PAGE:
How to Study Indian Communism with Minimum Reading
ROMESH THAPAR (Ed.), SEMINAR 178, THE MONTHLY SYMPOSIUM devoted to MARXISM AND INDIA, Delhi, June 1974.
THE problem, as posed by the editor, is this :
Relating Marxism, or Marxism-Leninism as it is now described, to the Indian context has been an elusive process. Ostensibly, conditions all over the country seem ripe for revolutionary change. But the parties who declare their adherence to Marxism and Leninism, seem struck by an incapacity to evaluate the situation, leave alone lead it.1
He is not satisfied with this denunciation of India's communist movement. "The history of the communist movement," he adds, "as the main purveyor of Marxism in the country, reveals a vaccilation bet-ween blunders and irrelevancies, both accompanied by a unique courage."2 It is to substantiate this proposition of the journal that five contributors have been brought together with their respective views of the development of Marxism in India.
One of these, K Damodaran, is a long-time activist of the Com-munist Party of India who, at the time of the split, went over to the Right Communist Party, but subsquently became so disillusioned and frustrated with active political work that he has now turned an academic, working as a Fellow at the Jawaharlal Nehru University.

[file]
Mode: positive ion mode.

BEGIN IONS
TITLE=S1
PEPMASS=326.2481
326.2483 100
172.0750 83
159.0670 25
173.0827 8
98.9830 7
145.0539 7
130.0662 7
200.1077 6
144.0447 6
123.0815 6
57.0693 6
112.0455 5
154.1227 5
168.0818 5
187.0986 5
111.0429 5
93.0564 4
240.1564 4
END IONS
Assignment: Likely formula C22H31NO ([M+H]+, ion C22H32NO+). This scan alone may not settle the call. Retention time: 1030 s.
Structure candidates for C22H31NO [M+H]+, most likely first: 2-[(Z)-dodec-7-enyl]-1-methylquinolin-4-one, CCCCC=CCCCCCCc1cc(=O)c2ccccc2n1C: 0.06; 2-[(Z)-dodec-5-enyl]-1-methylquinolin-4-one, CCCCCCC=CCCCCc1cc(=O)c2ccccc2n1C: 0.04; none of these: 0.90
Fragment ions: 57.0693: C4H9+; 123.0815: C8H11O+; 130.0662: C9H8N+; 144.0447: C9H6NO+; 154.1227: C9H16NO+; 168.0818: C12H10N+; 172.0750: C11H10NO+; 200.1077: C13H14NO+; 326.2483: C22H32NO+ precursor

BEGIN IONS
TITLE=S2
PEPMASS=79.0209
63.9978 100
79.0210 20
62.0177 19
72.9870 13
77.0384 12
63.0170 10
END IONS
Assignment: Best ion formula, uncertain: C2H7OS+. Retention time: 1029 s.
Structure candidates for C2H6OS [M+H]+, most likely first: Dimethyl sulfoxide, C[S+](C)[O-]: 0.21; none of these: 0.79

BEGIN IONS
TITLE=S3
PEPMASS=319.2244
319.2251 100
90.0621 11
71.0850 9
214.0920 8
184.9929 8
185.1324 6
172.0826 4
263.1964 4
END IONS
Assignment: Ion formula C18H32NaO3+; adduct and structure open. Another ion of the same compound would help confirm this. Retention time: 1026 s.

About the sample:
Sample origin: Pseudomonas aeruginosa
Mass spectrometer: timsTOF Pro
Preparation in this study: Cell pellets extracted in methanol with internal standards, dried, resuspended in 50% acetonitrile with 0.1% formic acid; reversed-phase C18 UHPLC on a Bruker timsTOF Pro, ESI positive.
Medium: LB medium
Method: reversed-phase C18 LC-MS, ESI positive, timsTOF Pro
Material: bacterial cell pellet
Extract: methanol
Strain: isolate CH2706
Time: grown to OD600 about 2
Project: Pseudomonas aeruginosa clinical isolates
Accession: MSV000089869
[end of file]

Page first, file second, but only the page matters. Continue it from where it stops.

The rest are academics. The absence of any present-day active leader of India's communist movement—either of the Communist Party of^ India (Marxist) or of the Right Communist Party—from the list of contributors is significant. Equally or still more significant is the fact that the list of books and articles for "further reading,"3 suggested in the journal, does not contain such authoritative documents of either the Right Communist Party or of the Communist Party of India (Marxist) as their programmes, reports and resolutions of party congresses and committees and so on. Is it suggested that the subject of "Marxism and India" can be